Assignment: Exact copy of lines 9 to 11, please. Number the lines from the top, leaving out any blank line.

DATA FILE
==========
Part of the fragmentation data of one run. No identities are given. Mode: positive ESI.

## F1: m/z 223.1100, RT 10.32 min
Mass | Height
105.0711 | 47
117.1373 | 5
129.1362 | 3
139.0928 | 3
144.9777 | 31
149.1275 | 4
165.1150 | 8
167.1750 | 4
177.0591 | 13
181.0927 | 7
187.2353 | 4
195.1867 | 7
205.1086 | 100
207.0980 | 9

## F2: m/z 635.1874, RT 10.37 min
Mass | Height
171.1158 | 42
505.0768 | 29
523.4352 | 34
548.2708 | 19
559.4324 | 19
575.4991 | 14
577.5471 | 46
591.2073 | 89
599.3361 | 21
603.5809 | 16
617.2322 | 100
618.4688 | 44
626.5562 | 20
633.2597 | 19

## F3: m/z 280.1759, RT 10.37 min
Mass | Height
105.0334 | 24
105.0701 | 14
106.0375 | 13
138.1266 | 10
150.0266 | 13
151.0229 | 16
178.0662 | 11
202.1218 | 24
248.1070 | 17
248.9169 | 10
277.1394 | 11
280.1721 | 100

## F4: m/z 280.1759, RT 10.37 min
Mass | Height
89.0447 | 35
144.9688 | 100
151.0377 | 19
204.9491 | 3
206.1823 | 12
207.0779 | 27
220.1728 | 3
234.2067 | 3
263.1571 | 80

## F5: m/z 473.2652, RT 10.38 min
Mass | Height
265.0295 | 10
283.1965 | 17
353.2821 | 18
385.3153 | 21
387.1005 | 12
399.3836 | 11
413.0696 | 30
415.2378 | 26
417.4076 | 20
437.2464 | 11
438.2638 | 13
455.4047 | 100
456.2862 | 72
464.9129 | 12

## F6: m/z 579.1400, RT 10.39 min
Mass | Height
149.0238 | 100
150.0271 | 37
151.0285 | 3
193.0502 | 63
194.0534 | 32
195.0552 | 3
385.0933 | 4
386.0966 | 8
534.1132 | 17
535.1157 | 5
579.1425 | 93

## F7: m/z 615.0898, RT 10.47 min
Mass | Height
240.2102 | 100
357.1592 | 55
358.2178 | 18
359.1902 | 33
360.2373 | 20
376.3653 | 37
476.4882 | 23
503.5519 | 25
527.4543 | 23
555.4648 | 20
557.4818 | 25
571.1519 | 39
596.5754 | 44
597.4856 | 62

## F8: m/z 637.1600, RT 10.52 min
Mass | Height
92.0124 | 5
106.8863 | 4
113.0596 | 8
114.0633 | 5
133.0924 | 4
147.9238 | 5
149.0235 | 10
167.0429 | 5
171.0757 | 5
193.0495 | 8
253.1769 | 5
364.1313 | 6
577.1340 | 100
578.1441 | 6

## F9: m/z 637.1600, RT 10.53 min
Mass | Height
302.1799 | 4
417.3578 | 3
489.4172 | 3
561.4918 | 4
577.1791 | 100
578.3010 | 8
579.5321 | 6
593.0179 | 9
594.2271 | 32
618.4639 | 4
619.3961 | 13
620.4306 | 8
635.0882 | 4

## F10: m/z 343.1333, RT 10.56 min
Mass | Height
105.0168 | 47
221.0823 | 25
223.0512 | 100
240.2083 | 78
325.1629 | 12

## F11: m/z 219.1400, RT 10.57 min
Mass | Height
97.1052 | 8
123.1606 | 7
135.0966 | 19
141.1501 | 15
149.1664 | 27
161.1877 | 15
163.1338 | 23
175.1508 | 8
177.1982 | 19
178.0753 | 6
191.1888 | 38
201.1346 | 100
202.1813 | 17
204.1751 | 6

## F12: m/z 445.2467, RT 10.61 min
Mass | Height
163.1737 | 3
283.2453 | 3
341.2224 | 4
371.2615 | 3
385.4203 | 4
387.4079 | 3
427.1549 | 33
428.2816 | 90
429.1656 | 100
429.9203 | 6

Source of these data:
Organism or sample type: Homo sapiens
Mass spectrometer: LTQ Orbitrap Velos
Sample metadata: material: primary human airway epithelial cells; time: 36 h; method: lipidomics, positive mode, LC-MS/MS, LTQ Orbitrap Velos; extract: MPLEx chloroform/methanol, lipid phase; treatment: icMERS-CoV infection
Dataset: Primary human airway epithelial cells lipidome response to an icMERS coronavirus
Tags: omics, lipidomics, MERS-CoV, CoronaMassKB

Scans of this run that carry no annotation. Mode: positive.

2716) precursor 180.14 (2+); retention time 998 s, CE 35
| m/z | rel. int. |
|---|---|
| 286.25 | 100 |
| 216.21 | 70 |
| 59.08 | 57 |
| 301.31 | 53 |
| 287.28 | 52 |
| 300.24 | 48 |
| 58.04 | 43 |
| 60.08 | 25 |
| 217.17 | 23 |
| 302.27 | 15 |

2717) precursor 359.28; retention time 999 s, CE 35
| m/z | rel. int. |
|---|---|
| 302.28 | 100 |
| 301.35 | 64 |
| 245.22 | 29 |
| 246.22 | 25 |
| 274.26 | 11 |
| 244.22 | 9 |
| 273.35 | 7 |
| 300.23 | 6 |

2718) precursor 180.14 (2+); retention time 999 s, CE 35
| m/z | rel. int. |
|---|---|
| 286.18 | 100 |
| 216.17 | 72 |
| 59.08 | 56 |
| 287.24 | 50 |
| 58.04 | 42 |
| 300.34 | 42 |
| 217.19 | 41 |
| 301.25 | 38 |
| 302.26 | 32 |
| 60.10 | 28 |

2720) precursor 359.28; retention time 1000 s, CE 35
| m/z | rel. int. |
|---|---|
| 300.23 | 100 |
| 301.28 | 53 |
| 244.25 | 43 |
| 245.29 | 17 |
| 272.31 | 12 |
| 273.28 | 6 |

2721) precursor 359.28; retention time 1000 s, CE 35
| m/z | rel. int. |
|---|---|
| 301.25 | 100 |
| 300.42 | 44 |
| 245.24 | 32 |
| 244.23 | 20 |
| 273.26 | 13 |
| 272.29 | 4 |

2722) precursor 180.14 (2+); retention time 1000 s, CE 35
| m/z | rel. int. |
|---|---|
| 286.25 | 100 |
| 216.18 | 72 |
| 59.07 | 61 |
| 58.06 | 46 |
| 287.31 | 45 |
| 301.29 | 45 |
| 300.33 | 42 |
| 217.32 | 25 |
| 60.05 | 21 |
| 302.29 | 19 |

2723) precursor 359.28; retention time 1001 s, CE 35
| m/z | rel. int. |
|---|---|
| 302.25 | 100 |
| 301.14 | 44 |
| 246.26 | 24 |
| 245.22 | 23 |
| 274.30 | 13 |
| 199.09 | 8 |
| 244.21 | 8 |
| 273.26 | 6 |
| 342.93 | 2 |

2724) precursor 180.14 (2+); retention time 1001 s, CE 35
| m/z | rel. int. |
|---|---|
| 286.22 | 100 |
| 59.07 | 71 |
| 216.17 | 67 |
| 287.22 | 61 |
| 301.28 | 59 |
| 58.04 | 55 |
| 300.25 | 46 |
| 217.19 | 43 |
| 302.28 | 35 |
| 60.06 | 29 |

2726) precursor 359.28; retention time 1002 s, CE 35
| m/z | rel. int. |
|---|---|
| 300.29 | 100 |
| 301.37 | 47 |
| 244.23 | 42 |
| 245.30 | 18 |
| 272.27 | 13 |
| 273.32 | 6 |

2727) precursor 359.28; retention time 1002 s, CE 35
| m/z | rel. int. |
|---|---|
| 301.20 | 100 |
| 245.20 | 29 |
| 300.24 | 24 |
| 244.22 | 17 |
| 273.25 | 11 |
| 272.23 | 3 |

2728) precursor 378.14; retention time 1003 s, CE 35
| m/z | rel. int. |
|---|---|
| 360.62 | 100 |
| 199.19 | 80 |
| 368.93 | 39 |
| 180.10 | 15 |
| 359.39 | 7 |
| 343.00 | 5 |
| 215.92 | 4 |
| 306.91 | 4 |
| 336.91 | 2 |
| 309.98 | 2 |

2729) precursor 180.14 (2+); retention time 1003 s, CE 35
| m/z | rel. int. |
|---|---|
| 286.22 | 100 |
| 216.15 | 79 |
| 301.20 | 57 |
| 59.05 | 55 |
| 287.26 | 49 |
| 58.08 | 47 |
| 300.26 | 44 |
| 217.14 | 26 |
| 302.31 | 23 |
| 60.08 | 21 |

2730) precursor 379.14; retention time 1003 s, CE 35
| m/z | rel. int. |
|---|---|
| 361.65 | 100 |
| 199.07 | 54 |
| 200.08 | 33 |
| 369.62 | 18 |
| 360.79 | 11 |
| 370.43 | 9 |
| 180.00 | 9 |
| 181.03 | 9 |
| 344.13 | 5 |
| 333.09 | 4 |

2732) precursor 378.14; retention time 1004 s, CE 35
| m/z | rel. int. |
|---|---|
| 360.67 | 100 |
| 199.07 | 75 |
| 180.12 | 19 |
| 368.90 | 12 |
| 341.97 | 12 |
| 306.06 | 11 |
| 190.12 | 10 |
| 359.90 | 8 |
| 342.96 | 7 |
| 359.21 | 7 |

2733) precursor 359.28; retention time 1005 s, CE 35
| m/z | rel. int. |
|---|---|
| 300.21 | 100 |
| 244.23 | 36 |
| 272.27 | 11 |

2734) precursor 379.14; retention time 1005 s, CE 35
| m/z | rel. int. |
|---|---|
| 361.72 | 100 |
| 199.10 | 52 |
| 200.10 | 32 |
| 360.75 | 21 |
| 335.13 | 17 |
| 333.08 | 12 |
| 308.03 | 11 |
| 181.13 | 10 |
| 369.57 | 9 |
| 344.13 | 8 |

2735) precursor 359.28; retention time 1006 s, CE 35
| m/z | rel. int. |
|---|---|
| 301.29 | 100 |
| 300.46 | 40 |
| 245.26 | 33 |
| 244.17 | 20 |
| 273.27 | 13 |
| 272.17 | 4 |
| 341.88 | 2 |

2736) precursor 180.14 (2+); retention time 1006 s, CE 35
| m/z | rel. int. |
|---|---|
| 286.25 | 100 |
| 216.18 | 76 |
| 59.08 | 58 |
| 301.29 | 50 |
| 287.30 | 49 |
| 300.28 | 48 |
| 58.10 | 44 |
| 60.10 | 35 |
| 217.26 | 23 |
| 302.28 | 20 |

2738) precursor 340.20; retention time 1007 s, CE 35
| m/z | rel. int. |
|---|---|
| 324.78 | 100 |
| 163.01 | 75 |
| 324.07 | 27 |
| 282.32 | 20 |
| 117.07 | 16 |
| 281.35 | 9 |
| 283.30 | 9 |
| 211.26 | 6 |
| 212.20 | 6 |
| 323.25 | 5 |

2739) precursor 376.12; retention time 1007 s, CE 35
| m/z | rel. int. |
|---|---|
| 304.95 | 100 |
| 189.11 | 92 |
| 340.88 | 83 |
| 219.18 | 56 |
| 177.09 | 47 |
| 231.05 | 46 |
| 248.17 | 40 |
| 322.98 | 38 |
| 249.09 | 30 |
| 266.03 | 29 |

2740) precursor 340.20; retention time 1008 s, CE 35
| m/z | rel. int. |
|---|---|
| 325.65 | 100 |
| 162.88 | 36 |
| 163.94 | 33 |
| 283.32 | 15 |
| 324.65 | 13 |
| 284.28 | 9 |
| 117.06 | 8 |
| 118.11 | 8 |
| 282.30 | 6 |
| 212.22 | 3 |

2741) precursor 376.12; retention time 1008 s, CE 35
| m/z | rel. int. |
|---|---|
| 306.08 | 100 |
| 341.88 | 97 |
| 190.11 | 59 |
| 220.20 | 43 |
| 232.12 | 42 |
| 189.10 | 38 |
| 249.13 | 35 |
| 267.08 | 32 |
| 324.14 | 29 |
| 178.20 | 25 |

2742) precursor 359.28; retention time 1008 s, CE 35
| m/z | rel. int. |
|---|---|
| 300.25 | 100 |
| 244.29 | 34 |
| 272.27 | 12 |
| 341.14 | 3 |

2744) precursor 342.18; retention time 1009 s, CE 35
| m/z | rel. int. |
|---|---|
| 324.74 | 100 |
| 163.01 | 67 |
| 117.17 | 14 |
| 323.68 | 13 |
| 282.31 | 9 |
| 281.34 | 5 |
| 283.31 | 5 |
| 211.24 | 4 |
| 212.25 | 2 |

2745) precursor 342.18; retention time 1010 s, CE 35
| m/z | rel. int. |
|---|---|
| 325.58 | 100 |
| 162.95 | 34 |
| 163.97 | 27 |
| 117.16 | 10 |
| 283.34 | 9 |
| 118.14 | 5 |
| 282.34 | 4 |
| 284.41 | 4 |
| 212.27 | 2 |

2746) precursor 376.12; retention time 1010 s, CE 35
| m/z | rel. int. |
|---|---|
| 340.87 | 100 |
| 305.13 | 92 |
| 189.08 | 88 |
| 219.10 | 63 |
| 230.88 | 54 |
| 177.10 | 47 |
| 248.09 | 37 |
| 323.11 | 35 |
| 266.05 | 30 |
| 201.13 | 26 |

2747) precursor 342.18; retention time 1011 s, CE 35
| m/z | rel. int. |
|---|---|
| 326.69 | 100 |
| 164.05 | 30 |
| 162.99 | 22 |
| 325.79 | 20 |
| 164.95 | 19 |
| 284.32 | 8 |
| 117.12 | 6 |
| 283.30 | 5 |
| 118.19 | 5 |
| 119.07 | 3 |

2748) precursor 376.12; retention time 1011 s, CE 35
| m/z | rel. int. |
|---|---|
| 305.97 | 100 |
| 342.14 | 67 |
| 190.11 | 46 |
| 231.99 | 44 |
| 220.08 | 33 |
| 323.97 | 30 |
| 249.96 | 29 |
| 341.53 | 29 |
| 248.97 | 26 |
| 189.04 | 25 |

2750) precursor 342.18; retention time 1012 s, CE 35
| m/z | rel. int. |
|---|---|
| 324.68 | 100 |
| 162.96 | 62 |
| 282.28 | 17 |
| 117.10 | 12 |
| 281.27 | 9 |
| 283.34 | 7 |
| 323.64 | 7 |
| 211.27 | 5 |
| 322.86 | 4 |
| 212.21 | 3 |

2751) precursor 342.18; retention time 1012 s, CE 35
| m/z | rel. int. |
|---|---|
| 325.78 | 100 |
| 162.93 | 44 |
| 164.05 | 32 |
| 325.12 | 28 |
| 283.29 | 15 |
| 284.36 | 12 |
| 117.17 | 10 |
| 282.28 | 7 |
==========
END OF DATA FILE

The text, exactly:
149.1275 | 4
165.1150 | 8
167.1750 | 4